The Worst Interview I Ever Had Wasn’t Even An Interview

At the suggestion of a friend, I interviewed at a company that will remain confidential. I arrived at 9 a.m. and was shuffled into a testing room cubicle and handed a pile of questionnaires. My complaint wasn’t the woman who interviewed me after I had filled out my tests and handed them in. The problem I had with the interview was the invasive, mistake-riddled, poorly designed tests meant for high school students.

One of the tests I was given had fill in the blank questions. Below are actual sentences I was expected to complete. My answers are in italics.

  • If I had sexual relations I wouldn’t be discussing them in an exam.
  • I wish my dad would –he doesn’t have to do anything. He’s fine.
  • My sex life is private. Seriously, why is a questionnaire so curious about this? (second sex question. Really?)
  • When I was a child I was shorter than I am now
  • When I am not around, my friends are still functioning
  • My fears sometimes force me to scream. Panic. Mostly scream.
  • I like working with humans
  • Someday I will have finished this extremely long “interview”

See how irrelevant they are, how frustrated I was answering them, and how open-ended sentences do not indicate my level of job capability. There were about 50 of these. And they were repetitive. I had already answered what kind of people I like working with two other times before I got fed up. I sat there in shock, wondering how these kind of questions were tolerated in any society. Of what interest is my bedroom life and my dads shortcomings to this company? Do they think it will affect my career? Does it change my experience of level of education?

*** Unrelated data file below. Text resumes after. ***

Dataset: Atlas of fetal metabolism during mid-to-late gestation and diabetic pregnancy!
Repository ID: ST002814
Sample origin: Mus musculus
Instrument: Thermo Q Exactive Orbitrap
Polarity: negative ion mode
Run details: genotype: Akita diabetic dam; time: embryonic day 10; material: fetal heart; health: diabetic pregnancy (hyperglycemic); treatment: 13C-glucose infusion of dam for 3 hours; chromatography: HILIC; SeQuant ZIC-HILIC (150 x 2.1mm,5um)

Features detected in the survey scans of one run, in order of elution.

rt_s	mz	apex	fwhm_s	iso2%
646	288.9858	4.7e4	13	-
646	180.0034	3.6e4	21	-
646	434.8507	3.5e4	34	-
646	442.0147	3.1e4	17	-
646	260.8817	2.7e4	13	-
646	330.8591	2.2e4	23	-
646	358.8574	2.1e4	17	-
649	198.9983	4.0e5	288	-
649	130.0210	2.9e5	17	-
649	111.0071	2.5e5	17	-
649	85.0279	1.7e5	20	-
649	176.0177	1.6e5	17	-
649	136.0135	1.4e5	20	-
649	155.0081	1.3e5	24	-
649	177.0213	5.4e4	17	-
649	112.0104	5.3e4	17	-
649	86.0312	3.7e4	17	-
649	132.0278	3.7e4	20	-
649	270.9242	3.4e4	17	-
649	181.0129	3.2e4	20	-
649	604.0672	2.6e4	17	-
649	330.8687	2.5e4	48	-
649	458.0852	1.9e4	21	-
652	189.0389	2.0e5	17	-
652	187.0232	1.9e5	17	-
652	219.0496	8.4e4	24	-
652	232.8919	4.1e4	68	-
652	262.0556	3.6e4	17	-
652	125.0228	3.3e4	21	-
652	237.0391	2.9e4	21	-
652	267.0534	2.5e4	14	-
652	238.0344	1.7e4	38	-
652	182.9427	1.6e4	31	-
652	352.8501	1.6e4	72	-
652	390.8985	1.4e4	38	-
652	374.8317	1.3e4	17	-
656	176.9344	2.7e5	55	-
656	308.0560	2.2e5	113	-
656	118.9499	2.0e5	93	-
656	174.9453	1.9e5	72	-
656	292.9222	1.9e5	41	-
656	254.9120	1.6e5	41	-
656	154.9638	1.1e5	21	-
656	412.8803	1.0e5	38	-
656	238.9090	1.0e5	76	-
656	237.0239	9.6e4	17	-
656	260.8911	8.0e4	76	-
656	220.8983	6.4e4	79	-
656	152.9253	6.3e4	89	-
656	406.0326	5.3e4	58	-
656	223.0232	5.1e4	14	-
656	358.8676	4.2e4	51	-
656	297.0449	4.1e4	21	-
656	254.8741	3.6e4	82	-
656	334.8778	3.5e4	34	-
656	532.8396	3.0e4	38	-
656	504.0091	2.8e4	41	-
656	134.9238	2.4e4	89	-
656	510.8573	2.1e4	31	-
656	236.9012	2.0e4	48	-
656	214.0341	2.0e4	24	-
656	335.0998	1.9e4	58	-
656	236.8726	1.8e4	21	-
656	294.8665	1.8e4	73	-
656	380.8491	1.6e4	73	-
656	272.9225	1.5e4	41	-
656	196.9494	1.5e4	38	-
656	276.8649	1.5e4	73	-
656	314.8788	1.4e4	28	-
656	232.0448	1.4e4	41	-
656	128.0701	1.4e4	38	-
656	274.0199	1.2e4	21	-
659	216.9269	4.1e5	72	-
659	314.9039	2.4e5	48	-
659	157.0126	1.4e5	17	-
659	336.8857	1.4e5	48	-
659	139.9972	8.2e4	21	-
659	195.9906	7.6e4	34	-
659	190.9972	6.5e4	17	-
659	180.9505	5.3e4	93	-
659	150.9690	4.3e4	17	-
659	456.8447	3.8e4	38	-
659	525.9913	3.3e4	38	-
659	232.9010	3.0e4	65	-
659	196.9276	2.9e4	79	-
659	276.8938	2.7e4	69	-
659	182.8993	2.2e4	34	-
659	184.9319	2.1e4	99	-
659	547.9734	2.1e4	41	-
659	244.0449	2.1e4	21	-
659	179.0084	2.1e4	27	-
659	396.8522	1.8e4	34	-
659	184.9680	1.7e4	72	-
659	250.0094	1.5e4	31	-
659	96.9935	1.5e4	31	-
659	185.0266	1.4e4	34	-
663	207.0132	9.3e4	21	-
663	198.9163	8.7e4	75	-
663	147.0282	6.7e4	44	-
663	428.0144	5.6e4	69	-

Yet another of the tests were True/False, and had statements such as “I believe that stealing is wrong.” Regardless of whether an applicant feels that stealing is wrong, he or she will put true, because it’s a transparent question. That won’t tell you anything about a person’s integrity, all it shows is that the applicant has a general understanding that stealing is frowned upon. Why is this company taking up my time answering obvious questions? “I think it’s okay to get uncontrollably angry.” False. “I often tell racist jokes at work.” False. “I make sexual advances to coworkers.” False. Duh! Anyone knows the “right” answer to those questions.

The interview process shows that the HR department generalizes all applicants, indicates that the company is outdated and doesn’t respect its employees, and wasted my time.

So, companies, if you want to give your applicants the worst interview of their lives, don’t put them in front of a person. Instead, make them take five (yes, FIVE) generic exams with questions that have nothing to do with their professional lives. Have them fill out a standardized test that was clearly designed for grade school students (there were instructions to circle which grade level you’re in) and a questionnaire that pries into the intimate details of their personal lives. Take up 2 hours of your applicants’ time filling in those tests, and then take up another 2 hours of their lives making them question why they ever wanted to work for a company that generalizes all people and positions, and puts so little effort into truly knowing the people called in for “interviews.”

My recommendation: If you feel like the state of Manila’s interview process needs to adapt to world standards, and you’d like your company to hire a little more efficiently, check out Profiles Asia Pacific. I’ve personally taken a few of their assessments and I can say with certainty that the tests are well-tailored, questions are respectful and relevant, and the results are useful.

June 21 update: I got a callback for the job, which makes me wonder whether they even read the 50-item questionnaire that took an hour to complete.


One thought on “The Worst Interview I Ever Had Wasn’t Even An Interview

  1. Pingback: First Jobs in the Philippines | Rachel Andrea Ko Go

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